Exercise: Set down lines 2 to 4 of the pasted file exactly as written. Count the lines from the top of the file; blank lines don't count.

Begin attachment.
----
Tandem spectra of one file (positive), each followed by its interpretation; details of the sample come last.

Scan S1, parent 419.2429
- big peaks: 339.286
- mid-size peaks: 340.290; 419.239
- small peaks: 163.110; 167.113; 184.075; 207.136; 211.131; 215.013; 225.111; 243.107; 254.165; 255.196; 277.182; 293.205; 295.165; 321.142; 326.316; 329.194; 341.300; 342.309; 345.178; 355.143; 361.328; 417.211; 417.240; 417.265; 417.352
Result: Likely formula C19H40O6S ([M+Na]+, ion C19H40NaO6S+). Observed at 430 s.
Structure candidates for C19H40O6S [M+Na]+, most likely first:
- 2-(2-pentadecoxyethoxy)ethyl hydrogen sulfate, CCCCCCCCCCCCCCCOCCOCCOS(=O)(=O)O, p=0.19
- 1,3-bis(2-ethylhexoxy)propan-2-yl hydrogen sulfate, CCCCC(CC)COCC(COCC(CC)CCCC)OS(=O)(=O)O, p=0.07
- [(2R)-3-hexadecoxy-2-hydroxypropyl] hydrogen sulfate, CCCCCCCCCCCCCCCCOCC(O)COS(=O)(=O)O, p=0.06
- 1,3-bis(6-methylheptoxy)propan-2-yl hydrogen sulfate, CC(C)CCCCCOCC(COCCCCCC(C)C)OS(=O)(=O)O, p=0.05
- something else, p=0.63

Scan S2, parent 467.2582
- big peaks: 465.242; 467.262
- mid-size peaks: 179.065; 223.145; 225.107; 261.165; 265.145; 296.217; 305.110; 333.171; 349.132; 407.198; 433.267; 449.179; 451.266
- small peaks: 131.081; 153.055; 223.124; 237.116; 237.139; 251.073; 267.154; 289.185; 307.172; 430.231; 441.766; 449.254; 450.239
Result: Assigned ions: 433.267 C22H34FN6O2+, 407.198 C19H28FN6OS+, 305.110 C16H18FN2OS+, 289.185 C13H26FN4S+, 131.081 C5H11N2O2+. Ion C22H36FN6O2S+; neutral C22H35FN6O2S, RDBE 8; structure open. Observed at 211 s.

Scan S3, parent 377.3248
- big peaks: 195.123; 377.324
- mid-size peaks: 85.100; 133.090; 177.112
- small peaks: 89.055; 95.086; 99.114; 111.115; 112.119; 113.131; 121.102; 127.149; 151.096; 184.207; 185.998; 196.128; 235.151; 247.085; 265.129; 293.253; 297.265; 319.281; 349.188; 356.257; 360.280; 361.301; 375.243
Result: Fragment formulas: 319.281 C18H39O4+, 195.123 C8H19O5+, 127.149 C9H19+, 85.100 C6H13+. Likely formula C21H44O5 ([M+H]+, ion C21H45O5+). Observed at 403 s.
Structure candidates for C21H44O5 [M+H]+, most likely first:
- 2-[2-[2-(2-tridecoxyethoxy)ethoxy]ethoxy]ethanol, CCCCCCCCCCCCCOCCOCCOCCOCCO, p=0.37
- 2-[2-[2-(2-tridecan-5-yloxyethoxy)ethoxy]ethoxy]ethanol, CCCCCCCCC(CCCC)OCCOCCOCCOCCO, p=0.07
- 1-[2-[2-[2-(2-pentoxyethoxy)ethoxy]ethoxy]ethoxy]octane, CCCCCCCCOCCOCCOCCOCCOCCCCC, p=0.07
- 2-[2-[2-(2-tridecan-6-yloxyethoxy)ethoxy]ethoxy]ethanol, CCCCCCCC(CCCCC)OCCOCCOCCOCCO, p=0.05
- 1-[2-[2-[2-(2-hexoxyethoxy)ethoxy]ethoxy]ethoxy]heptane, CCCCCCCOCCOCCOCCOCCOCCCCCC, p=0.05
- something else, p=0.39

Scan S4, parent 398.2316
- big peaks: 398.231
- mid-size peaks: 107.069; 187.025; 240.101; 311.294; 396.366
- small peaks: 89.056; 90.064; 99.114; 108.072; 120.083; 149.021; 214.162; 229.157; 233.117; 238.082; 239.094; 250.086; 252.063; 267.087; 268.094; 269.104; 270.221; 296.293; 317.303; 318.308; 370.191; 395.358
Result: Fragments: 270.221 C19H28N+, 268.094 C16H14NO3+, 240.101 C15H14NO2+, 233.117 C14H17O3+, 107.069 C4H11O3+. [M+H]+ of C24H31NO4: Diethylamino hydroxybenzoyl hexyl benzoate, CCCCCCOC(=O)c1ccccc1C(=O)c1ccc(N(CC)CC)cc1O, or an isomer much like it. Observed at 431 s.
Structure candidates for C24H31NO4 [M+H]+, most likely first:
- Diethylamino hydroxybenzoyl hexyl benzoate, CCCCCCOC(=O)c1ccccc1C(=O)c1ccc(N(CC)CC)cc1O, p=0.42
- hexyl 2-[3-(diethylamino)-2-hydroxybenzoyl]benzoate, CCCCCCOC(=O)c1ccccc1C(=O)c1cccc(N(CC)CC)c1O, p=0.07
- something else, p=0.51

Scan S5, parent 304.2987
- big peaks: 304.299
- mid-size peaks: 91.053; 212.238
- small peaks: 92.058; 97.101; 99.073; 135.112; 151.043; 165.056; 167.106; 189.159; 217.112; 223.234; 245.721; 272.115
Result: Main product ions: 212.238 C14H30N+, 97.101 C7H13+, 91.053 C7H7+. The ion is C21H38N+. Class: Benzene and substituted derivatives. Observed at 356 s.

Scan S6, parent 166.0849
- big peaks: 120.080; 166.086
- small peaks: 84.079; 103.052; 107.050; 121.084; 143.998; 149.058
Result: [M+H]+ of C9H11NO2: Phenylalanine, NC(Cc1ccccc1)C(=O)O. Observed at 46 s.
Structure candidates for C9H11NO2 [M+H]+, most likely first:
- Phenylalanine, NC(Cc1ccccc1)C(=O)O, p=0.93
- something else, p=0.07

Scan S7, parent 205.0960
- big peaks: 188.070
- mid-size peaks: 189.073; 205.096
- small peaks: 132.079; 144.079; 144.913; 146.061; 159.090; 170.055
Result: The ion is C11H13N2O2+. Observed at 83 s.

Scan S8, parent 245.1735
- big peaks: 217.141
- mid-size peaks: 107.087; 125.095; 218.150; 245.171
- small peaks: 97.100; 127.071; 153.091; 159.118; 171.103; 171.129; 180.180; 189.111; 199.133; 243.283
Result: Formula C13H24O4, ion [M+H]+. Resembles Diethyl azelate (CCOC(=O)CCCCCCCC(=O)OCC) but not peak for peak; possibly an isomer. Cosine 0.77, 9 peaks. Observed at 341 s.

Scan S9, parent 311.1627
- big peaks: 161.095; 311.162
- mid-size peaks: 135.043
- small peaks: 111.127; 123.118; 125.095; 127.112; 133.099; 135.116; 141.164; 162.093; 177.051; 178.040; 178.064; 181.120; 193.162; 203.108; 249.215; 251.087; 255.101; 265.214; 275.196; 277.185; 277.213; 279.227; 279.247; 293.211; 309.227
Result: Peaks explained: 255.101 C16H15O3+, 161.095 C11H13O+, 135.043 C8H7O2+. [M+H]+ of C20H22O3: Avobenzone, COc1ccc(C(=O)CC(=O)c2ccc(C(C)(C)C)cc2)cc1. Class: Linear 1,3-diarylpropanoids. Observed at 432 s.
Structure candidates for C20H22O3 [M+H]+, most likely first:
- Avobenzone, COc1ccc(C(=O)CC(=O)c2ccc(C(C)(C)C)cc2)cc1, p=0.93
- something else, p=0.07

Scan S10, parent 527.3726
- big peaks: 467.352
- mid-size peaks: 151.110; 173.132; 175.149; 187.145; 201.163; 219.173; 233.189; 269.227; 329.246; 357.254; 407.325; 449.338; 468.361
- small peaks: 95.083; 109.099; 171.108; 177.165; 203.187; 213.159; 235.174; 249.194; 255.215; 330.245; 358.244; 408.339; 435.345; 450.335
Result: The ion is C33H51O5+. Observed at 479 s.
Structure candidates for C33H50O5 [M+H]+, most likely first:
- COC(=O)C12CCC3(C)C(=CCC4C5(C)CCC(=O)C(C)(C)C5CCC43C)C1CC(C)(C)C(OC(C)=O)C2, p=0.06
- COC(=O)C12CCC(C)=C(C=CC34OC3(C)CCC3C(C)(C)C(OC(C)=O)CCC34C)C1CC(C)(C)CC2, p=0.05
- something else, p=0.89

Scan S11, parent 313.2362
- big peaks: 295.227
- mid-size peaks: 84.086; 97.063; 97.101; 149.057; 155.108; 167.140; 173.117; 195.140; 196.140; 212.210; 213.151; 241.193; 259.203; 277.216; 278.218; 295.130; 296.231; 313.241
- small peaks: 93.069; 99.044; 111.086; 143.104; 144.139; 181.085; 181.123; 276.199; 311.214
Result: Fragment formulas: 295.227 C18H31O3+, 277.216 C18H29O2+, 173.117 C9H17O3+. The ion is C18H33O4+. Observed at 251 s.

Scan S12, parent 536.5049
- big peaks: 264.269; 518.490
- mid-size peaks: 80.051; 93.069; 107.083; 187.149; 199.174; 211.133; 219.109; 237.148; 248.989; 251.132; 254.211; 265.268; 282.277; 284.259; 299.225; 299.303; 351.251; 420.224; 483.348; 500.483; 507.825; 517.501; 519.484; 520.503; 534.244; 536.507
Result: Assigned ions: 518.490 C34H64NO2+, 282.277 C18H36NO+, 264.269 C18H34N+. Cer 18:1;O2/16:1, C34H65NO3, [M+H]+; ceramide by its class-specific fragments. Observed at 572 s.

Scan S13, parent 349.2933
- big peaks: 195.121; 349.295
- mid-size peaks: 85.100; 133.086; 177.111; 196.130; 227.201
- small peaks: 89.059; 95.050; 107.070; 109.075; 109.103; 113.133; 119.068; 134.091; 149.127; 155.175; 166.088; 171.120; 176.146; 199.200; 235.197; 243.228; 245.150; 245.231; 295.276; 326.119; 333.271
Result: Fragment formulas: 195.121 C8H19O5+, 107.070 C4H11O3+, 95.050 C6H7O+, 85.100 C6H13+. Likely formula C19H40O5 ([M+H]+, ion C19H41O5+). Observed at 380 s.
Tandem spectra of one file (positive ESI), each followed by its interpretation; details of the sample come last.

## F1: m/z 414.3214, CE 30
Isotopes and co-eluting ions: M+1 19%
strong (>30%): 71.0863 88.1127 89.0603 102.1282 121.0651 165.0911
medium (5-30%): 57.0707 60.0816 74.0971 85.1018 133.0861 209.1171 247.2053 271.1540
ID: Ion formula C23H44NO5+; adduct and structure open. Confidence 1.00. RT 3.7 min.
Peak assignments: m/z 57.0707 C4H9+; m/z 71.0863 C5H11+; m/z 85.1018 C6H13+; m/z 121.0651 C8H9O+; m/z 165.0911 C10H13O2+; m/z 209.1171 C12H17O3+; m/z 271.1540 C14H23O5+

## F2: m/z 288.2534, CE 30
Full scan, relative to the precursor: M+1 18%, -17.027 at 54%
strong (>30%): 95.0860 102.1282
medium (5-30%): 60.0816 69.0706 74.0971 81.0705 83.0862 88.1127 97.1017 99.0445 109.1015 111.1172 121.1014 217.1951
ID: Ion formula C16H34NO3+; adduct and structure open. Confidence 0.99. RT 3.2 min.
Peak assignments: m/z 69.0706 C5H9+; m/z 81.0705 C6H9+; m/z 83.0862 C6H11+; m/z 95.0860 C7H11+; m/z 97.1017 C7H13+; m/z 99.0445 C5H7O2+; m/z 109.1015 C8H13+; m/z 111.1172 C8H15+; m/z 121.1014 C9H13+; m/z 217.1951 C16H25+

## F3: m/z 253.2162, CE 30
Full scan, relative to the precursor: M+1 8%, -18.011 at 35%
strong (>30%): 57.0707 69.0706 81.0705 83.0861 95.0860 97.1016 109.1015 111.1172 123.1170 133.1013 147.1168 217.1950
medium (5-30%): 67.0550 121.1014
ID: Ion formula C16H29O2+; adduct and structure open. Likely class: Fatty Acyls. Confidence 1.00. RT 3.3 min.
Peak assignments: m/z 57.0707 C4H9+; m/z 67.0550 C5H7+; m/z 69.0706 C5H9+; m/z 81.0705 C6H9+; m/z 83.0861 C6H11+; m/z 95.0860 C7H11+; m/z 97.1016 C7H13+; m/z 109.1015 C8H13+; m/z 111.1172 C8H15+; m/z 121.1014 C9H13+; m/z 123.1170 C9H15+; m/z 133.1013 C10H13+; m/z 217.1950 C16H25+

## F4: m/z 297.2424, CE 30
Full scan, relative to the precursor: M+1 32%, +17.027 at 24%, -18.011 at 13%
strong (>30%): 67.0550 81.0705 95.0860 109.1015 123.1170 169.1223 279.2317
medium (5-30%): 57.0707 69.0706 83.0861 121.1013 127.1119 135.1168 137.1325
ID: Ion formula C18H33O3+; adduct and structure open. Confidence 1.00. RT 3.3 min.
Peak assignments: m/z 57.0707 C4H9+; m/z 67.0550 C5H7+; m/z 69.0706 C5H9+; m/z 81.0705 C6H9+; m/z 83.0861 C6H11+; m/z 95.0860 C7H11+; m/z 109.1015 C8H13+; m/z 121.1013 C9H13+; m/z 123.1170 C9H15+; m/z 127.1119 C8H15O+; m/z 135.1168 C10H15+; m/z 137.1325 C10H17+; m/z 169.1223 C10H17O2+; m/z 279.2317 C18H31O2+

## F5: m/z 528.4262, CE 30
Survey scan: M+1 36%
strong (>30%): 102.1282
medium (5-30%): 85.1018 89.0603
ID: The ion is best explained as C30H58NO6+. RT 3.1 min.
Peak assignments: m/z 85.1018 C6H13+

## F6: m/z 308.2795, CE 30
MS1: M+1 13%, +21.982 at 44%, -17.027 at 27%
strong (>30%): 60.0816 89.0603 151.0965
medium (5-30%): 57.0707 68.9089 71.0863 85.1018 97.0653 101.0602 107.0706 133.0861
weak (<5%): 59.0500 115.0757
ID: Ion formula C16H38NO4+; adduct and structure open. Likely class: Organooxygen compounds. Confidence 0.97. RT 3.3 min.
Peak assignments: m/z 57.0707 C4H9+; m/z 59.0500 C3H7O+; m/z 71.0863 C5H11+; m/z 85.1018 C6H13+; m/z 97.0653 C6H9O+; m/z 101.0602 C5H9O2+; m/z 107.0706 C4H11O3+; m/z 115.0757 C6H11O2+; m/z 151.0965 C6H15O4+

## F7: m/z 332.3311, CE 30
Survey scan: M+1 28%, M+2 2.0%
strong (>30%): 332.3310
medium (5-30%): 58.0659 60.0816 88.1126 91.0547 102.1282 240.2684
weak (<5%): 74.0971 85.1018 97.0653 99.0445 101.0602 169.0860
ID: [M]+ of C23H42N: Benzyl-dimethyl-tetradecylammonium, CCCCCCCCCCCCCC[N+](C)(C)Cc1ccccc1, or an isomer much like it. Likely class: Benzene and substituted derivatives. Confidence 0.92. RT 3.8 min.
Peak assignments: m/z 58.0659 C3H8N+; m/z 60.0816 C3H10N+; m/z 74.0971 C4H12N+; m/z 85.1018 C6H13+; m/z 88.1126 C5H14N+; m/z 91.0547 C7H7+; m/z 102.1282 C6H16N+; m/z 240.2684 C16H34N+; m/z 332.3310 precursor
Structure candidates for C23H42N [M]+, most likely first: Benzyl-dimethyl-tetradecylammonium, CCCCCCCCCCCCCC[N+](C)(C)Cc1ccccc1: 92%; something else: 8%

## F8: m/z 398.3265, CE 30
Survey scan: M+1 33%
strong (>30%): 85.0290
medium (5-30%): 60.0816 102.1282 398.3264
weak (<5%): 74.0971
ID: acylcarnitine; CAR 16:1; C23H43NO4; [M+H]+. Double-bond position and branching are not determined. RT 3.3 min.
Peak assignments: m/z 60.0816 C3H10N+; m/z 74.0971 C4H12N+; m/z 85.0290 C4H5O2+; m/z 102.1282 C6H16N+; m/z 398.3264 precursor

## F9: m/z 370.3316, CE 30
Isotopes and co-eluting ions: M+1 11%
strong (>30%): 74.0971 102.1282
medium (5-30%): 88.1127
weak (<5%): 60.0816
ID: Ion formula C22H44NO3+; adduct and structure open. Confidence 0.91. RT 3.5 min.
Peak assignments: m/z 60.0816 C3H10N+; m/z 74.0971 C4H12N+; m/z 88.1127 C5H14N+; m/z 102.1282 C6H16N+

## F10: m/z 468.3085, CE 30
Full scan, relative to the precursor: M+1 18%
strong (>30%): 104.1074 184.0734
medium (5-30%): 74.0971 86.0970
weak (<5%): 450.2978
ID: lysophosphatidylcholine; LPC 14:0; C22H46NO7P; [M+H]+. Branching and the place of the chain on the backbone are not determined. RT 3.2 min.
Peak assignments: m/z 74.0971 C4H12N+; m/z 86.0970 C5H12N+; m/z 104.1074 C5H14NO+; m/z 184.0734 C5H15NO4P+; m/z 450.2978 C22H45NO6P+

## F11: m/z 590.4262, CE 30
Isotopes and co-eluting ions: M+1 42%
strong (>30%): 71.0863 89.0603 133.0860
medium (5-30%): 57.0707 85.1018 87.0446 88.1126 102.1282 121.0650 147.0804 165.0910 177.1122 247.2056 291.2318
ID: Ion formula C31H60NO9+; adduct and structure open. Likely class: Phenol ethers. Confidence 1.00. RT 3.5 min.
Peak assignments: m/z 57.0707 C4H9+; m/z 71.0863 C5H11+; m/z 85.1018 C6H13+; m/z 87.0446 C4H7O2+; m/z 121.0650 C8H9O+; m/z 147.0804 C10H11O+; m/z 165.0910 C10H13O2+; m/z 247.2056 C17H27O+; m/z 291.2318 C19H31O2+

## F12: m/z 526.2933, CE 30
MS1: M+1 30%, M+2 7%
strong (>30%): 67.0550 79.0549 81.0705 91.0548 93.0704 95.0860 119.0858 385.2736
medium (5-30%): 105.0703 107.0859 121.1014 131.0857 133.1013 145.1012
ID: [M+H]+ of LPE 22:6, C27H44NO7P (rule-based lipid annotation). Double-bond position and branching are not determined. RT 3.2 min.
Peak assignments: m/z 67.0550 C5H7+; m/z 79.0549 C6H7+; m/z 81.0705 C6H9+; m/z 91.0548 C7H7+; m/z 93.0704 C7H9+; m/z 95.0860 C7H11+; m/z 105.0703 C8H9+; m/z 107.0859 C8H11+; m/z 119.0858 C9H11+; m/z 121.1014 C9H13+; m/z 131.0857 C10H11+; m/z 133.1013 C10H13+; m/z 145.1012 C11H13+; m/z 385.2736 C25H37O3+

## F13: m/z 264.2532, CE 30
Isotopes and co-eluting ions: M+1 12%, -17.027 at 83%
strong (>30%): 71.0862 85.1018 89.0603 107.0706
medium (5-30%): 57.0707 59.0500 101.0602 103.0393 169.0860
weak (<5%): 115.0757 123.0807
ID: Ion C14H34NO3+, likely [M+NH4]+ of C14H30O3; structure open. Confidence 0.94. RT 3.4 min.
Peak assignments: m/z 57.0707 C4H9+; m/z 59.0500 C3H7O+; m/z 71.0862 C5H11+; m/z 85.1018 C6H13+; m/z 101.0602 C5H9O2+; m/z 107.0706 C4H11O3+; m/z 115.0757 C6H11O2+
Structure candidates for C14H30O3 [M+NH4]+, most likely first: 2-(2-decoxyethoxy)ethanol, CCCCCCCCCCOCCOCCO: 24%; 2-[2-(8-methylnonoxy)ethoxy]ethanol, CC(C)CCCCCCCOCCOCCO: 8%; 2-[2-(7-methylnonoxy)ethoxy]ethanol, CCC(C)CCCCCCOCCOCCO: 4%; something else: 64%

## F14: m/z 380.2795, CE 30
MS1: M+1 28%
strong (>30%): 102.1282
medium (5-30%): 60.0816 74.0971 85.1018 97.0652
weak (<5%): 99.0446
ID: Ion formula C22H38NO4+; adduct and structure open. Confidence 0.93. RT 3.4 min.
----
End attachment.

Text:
Scan S1, parent 419.2429
- big peaks: 339.286
- mid-size peaks: 340.290; 419.239